I may be naive but I am surprised by the complexity of the debate here. To my mind, what is required in essence is a text pre-processor ('macro definition language'), applied before run-time. Decorators appear to be heading in that direction, but I confess that I don't really understand them yet.
A pre-processor would also permit 'conditional compilation' in the manner of C, to cater for different host environments perhaps. In such cases you do not want to check the OS type or whatever every time that you run your program. So if you had a statement like '#IF OS == "Unix":, then the relevant code could be included in the main text (or not, as the case may be).
Coming from a C background, I find Static Typing to be useful, but I also have strong scripting experience and I appreciate that enforcement of ST can be a real burden for a programmer, and doesn't always deliver the promised benefits in terms of reduced development/testing effort. So I definitely favour the Optional flavour, but perhaps the pre-processor could issue Warnings rather than reject particular constructs, to permit a 'strong' implementation.
As for particular ST use cases, my inclination would be to cater for the specific rather than the generic. In other words, if min() is defined for an 'int' type then it should *not* accept a 'long'; rather, a new type would need to be delared - 'Natural' in this case perhaps? Intuitively, a similar argument applies to the min() sequence examples: as these (appear to have) different behaviours, they should be different types. If you really need a generic min() function, then write the type checker yourself, or persuade the Python developers to do so.
Finally, the syntax that I prefer is along the lines of C - i.e., declare the type first on the same line as the variable or function, such as 'Integer a=0'. If a text pre-processor is employed as I suggest, then it could easily (?) convert such syntactic sugar to decorators or whatever.
I'm not an expert in such matters, so I hope that these ideas are taken in the spirit of Guido's blog as a whole - i.e. "brainstorming" topics that could be used as stepping-stones to better/stronger proposals.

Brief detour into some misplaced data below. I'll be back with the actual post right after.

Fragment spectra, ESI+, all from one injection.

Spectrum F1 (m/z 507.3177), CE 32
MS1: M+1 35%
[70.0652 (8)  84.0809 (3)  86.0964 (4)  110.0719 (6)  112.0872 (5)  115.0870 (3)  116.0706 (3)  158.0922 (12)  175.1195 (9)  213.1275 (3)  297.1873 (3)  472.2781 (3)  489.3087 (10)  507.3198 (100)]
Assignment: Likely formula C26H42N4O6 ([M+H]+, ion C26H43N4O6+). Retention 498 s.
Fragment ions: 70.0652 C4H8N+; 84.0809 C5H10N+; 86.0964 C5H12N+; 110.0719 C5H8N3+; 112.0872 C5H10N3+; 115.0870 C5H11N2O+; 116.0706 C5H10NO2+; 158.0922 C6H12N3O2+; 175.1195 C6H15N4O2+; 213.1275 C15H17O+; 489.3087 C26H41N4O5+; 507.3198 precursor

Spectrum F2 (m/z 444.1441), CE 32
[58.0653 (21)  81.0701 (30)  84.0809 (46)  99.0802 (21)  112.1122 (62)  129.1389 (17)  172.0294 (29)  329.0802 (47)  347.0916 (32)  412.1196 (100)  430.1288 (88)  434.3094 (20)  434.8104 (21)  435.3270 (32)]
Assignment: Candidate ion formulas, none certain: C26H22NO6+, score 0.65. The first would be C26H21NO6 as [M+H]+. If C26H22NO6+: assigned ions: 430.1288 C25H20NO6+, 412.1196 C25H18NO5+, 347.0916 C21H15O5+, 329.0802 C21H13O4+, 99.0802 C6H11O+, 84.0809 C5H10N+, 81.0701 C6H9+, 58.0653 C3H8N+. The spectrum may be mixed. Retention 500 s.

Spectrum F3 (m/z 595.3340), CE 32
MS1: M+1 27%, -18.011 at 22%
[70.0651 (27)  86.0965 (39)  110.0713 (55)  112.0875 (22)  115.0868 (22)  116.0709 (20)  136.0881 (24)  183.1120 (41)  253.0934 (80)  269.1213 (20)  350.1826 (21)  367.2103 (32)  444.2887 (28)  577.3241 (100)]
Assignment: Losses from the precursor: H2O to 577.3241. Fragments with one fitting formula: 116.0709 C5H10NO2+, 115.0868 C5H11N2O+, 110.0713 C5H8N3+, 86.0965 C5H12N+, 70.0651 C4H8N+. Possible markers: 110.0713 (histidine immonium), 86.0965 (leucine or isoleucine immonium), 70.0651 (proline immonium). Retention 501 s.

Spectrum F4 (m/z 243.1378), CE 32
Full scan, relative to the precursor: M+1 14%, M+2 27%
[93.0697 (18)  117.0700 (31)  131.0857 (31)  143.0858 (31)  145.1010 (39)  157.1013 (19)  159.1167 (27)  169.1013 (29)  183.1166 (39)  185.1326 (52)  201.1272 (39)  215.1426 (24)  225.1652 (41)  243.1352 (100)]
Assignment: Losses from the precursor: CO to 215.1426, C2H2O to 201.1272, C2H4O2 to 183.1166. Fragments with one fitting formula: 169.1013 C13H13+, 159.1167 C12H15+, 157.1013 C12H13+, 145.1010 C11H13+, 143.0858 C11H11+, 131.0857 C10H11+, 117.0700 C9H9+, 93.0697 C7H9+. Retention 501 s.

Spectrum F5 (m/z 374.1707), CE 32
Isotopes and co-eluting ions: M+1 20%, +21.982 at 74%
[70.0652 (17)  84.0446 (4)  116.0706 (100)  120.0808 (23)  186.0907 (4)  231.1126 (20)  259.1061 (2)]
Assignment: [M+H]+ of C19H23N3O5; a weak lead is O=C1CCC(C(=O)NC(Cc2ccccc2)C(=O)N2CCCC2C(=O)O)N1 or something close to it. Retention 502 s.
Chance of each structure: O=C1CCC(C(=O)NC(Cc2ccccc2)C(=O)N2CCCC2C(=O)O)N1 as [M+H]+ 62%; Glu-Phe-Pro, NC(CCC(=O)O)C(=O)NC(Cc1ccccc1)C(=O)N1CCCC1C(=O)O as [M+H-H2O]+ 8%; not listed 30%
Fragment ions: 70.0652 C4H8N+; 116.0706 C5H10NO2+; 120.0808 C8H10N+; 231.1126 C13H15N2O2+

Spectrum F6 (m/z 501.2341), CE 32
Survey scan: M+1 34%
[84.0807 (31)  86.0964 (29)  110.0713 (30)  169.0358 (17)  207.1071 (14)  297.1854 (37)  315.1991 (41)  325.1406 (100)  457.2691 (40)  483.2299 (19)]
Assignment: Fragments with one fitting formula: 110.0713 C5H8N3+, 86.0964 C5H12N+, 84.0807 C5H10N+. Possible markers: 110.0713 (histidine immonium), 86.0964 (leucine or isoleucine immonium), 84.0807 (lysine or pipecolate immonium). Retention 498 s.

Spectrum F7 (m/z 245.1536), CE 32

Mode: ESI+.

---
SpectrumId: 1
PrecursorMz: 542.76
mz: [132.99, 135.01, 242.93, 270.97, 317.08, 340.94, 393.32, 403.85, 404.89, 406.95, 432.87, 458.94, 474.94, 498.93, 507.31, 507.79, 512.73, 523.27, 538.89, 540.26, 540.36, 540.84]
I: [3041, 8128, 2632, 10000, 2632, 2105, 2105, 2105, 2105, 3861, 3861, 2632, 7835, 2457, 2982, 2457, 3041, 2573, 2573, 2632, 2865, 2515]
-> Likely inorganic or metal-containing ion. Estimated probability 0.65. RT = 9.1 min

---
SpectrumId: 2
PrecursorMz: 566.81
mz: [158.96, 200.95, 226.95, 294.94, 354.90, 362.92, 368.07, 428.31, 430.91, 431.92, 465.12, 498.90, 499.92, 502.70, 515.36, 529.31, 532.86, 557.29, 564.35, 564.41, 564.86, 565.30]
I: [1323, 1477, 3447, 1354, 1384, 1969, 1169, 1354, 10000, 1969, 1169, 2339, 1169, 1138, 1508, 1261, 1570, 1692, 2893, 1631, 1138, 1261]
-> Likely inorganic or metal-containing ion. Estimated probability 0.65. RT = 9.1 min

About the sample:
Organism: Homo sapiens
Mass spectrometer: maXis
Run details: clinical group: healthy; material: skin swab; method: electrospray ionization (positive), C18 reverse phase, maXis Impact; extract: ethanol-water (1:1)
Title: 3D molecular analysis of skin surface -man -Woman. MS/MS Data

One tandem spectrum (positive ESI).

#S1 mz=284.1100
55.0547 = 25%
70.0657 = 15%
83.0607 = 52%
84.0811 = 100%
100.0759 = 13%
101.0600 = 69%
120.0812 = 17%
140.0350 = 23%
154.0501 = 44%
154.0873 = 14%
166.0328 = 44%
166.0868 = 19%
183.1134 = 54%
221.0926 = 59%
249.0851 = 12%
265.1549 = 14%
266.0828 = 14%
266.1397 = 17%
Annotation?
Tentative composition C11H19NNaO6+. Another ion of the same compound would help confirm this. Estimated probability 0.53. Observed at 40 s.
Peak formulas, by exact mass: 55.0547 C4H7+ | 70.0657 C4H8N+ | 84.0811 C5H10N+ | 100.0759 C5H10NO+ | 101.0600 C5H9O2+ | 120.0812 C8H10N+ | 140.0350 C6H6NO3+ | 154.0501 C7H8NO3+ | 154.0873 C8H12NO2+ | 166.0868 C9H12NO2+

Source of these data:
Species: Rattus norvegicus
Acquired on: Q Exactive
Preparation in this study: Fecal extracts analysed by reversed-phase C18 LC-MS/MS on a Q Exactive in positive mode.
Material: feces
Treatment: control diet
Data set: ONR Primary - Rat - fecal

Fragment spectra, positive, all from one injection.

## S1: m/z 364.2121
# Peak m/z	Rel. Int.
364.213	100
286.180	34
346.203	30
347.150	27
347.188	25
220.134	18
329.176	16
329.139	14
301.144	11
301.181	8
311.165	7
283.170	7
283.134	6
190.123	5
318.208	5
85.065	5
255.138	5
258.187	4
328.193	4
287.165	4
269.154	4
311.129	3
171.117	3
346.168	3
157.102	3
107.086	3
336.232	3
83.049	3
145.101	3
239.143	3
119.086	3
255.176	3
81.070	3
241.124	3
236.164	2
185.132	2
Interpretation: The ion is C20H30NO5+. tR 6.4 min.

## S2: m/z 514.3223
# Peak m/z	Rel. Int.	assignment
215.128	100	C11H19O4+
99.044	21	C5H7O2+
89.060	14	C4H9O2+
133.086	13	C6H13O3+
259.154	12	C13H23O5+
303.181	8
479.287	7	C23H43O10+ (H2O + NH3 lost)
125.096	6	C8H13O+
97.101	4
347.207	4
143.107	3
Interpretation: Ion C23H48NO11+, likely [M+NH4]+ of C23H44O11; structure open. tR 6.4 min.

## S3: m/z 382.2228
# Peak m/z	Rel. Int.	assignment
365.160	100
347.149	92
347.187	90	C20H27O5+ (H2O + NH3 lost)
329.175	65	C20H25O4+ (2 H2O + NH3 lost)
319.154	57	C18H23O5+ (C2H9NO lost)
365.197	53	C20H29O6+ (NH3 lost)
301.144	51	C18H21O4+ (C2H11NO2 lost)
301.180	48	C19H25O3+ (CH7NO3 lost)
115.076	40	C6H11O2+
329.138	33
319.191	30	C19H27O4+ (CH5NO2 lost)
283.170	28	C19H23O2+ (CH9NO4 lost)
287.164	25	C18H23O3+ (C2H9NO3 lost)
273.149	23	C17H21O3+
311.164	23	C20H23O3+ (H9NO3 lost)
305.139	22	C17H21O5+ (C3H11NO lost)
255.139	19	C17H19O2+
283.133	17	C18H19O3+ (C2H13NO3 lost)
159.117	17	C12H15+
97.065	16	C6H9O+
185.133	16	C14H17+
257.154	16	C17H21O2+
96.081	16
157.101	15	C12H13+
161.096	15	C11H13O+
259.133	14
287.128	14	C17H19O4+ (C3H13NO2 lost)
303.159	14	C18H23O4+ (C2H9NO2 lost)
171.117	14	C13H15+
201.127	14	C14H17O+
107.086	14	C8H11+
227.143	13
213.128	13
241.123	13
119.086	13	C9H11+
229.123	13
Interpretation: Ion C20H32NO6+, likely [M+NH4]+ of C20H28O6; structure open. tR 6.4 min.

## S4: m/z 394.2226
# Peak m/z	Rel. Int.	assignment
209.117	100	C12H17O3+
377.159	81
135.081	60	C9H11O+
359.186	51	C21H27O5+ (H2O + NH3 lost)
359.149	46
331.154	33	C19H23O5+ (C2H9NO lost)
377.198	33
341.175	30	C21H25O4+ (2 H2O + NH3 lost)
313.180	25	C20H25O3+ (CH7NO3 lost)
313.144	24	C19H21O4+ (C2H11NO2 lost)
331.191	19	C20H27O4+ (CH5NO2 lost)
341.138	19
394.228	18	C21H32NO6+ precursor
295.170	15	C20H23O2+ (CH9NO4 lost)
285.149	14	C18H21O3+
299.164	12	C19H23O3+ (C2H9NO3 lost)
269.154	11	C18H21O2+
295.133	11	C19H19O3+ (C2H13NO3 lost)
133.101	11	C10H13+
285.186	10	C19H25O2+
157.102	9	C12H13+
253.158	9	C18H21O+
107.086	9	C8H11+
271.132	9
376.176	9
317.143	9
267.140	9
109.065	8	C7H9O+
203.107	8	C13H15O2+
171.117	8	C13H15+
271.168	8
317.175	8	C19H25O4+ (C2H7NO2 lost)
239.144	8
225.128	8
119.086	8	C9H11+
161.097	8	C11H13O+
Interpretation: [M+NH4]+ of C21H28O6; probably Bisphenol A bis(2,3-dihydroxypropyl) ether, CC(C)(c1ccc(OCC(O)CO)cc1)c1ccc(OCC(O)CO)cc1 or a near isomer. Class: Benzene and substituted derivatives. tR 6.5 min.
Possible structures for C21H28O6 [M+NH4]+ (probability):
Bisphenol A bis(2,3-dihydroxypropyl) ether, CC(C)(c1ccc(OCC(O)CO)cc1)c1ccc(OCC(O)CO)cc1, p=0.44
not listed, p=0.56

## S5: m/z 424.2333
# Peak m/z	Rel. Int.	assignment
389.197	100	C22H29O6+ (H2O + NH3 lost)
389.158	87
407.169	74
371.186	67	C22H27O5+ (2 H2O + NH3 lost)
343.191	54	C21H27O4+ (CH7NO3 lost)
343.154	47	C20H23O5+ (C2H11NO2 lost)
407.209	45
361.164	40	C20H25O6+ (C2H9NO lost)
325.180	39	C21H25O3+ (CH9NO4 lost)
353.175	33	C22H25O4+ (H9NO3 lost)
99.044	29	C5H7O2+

Apologies for commenting on my own post, but I feel that some clarification would be desirable.
If min() - for example - is currently defined to accept an 'int' type rather than a 'long', then it should obviously be modified to accept the latter. This is because these are essentially the same types, but simply of different sizes. Indeed, 'int' and 'long' are articifical to a large extent, included for historical or (perhaps) performance reasons, rather than being natural constructs that people normally use.
On the other hand, a min() function that compares strings is clearly a different beast - i.e. the characteristics differ from numbers in this case - and so should be considered as a separate implementation. Given a declaration of the form 'String s = min('a', 'b'), the compiler/pre-processor would employ the String version of min() rather than the "Numeric" one. This could be implemented as 'if ... elif' statements as described elsewhere, but there is no need for a generic type min() function as such - just a collection of particular types.
Finally, I note that min(a, b) applies to a sub-set of a sequence; it is a special case of min(a, b, c, ...).
I mean I know Python is trying to get away from C/Java, but come on...
Why not this?
def int foo(int a, list b): int something = 5
Your changing syntax anyway, might as well. And since you're messing with some of the core concepts of Python anyway, just drop the other shoe and do: __strict__ = True At the module, class, heck function level.
And interfaces could be handled perfectly well with class @decorators:
the big deal that i see here is that within cobra blocks you can use all of the language without having to introduce arcane constructs:
var _contacts as List<of Contact>
get contacts from var
def addContact(contact as Contact) require contact not in .contacts contact.name contact.customer is nil ensure contact.customer == this .contacts.count = old .contacts.count + 1 body contact.customer = this _contacts.add(contact)
while not all of the above can or should be readily implemented in python, maybe it’s possible to do something very similar this way:
@contract def f( x, y ): def require(): isinstance( x, int ) isinstance( y, float ) x > y ...
so there is only a single decorator and pre- and postconditions can use full-fledged python. testing could be integrated, too. of course, method definitions would suffer a slight bloat.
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